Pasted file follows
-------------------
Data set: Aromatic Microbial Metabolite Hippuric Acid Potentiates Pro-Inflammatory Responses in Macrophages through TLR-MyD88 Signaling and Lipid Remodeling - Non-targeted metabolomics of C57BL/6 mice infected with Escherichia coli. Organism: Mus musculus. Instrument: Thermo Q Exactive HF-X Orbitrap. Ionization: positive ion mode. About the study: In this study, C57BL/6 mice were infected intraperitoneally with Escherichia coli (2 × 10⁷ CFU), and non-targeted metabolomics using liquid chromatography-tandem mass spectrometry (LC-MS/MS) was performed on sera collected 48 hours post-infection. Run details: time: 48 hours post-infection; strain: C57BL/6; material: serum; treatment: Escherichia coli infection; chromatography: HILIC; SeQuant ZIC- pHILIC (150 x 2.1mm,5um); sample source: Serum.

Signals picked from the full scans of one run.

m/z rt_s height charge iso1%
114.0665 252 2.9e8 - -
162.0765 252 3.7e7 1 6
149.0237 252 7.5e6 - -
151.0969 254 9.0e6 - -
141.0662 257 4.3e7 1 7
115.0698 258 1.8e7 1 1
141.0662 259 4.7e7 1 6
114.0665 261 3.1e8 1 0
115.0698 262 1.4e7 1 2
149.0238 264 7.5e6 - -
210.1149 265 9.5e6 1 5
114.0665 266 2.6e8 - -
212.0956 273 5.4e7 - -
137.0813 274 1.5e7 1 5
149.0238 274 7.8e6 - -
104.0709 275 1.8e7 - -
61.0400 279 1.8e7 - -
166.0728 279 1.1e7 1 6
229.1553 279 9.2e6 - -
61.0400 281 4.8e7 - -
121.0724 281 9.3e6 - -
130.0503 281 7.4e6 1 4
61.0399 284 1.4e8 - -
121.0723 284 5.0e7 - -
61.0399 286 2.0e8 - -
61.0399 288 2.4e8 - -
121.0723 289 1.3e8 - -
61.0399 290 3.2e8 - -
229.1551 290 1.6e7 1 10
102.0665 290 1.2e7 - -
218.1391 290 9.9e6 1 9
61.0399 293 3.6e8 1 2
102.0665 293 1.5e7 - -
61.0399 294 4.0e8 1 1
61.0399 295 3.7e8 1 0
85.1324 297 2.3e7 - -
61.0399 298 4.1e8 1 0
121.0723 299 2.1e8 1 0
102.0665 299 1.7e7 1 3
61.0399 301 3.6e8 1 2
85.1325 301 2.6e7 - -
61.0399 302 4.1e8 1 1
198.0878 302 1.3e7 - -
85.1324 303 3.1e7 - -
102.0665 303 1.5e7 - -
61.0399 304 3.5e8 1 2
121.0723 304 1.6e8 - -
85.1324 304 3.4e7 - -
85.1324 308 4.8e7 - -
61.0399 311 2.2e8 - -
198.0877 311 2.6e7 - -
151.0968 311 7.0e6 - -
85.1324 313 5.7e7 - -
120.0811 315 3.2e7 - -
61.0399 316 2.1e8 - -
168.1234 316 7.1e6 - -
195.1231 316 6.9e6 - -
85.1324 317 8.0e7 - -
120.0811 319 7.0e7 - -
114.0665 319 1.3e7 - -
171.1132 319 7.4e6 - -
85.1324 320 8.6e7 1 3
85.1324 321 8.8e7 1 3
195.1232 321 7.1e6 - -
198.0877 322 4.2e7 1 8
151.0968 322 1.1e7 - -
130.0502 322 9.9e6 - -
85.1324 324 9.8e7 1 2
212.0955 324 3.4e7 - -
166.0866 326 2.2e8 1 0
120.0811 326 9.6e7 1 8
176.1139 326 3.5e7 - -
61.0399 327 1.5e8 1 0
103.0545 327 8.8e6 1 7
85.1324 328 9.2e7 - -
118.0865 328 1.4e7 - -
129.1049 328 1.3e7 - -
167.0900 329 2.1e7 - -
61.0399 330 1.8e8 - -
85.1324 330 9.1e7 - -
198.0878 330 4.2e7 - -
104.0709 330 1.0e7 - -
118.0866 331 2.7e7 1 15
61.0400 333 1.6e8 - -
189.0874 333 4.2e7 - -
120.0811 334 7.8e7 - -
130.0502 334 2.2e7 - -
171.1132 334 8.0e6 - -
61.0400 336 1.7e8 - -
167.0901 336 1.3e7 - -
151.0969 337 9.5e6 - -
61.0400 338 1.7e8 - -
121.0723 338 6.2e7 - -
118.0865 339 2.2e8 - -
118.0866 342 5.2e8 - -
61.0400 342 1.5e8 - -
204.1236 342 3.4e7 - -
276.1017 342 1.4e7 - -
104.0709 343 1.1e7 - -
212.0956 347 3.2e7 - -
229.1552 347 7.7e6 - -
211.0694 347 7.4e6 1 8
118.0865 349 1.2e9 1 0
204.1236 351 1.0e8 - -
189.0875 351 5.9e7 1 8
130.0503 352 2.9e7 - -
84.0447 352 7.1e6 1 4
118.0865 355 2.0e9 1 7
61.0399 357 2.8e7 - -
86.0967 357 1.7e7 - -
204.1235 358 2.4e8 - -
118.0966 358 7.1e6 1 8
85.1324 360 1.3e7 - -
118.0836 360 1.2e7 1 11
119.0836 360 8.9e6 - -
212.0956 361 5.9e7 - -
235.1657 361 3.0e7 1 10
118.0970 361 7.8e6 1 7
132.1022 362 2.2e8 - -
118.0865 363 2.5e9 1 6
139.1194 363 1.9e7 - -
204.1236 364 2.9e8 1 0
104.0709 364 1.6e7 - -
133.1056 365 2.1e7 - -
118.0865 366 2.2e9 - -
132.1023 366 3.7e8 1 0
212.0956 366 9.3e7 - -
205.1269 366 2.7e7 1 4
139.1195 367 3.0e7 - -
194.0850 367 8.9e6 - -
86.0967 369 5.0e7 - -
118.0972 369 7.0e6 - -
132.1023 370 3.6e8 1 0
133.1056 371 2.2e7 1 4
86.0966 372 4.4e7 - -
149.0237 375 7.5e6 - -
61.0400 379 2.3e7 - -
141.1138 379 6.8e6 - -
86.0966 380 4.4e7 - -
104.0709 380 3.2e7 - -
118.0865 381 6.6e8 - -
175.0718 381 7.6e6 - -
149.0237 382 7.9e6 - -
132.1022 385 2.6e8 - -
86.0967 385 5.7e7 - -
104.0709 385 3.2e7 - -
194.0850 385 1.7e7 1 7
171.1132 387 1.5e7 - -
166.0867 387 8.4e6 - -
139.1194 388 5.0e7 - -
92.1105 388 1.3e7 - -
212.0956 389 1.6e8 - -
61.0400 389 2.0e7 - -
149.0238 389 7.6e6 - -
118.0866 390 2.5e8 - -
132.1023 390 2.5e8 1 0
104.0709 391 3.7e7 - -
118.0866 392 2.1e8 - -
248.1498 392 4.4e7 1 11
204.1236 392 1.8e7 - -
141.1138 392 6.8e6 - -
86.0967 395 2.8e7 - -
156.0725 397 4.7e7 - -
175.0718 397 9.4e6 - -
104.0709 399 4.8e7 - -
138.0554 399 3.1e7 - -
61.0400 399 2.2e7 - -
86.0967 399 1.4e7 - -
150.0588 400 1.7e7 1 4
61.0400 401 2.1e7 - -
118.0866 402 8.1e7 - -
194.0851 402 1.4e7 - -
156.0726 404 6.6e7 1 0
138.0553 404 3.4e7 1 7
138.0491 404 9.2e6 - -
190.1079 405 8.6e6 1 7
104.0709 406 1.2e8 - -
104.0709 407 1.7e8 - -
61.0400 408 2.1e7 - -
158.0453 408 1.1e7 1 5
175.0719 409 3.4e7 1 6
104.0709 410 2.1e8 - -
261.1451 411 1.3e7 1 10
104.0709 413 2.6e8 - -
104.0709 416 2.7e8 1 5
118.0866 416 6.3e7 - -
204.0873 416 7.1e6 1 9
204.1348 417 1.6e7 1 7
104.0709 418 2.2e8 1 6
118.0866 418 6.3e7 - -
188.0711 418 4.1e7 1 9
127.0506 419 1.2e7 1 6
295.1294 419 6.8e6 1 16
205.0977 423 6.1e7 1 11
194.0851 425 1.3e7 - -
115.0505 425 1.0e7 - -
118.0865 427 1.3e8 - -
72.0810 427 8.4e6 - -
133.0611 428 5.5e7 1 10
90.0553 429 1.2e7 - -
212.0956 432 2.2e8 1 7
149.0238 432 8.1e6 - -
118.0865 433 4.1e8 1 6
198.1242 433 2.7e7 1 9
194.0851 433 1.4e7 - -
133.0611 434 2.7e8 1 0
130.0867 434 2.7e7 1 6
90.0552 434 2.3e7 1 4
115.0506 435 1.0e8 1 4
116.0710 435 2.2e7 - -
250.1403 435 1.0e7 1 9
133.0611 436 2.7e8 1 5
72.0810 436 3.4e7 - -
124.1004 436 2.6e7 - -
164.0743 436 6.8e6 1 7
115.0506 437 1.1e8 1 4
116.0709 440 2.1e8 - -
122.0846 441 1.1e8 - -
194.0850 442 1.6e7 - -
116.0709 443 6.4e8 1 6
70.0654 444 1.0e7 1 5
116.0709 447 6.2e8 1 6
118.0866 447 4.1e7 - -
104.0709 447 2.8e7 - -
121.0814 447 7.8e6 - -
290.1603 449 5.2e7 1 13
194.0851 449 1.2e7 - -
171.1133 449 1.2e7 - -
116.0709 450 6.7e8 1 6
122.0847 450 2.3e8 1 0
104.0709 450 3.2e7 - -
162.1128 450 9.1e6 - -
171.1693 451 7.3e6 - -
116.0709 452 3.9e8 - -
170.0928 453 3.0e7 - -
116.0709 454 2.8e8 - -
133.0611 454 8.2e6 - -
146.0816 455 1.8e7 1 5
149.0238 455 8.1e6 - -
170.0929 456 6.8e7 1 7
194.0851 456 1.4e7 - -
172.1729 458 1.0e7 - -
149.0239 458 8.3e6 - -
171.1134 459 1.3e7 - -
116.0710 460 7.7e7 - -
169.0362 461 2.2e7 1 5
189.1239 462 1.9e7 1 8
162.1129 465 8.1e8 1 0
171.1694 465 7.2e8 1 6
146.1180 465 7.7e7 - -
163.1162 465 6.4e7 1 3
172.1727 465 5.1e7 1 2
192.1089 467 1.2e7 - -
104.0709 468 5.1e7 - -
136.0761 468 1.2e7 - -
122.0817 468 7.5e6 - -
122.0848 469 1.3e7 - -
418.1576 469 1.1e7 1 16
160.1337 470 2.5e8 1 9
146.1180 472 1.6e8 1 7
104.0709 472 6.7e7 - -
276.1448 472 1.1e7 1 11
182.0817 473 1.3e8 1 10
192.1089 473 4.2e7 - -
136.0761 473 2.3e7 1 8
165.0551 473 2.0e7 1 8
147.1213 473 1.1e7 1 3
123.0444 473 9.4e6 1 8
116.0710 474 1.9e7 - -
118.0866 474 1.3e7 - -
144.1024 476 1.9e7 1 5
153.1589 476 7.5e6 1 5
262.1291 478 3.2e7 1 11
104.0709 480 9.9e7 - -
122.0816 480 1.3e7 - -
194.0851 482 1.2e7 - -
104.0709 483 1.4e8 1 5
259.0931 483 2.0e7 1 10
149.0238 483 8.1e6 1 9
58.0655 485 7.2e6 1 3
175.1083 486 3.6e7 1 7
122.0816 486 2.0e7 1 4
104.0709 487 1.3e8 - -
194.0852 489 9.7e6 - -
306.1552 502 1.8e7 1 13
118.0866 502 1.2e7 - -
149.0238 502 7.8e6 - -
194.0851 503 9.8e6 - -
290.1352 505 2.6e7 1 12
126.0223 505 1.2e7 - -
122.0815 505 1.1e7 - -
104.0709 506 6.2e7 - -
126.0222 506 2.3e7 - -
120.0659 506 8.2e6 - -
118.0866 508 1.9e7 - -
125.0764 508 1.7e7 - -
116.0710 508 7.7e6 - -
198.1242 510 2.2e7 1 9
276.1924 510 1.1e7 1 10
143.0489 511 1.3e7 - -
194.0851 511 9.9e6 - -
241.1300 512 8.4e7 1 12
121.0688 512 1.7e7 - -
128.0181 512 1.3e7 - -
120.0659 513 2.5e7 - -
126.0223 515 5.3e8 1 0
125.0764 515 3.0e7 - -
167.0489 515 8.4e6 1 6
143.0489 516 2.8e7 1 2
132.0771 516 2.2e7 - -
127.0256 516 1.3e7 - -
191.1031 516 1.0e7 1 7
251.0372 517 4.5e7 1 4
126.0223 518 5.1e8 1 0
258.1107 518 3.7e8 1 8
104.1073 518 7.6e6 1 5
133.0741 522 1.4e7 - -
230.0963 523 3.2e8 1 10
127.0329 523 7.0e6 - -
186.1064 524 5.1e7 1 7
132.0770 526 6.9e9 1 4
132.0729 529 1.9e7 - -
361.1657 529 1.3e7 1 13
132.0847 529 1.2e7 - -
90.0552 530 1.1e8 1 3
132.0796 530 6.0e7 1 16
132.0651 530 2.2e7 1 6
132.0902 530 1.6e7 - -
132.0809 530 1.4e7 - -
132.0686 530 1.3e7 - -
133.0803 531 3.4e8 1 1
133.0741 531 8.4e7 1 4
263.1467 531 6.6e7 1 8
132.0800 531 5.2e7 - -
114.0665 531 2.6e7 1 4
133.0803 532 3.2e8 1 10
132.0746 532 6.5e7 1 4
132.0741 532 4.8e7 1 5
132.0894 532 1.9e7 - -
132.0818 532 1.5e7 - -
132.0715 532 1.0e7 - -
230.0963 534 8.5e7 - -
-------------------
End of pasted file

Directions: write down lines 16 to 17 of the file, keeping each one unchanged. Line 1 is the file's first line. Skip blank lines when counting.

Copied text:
212.0956 273 5.4e7 - -
137.0813 274 1.5e7 1 5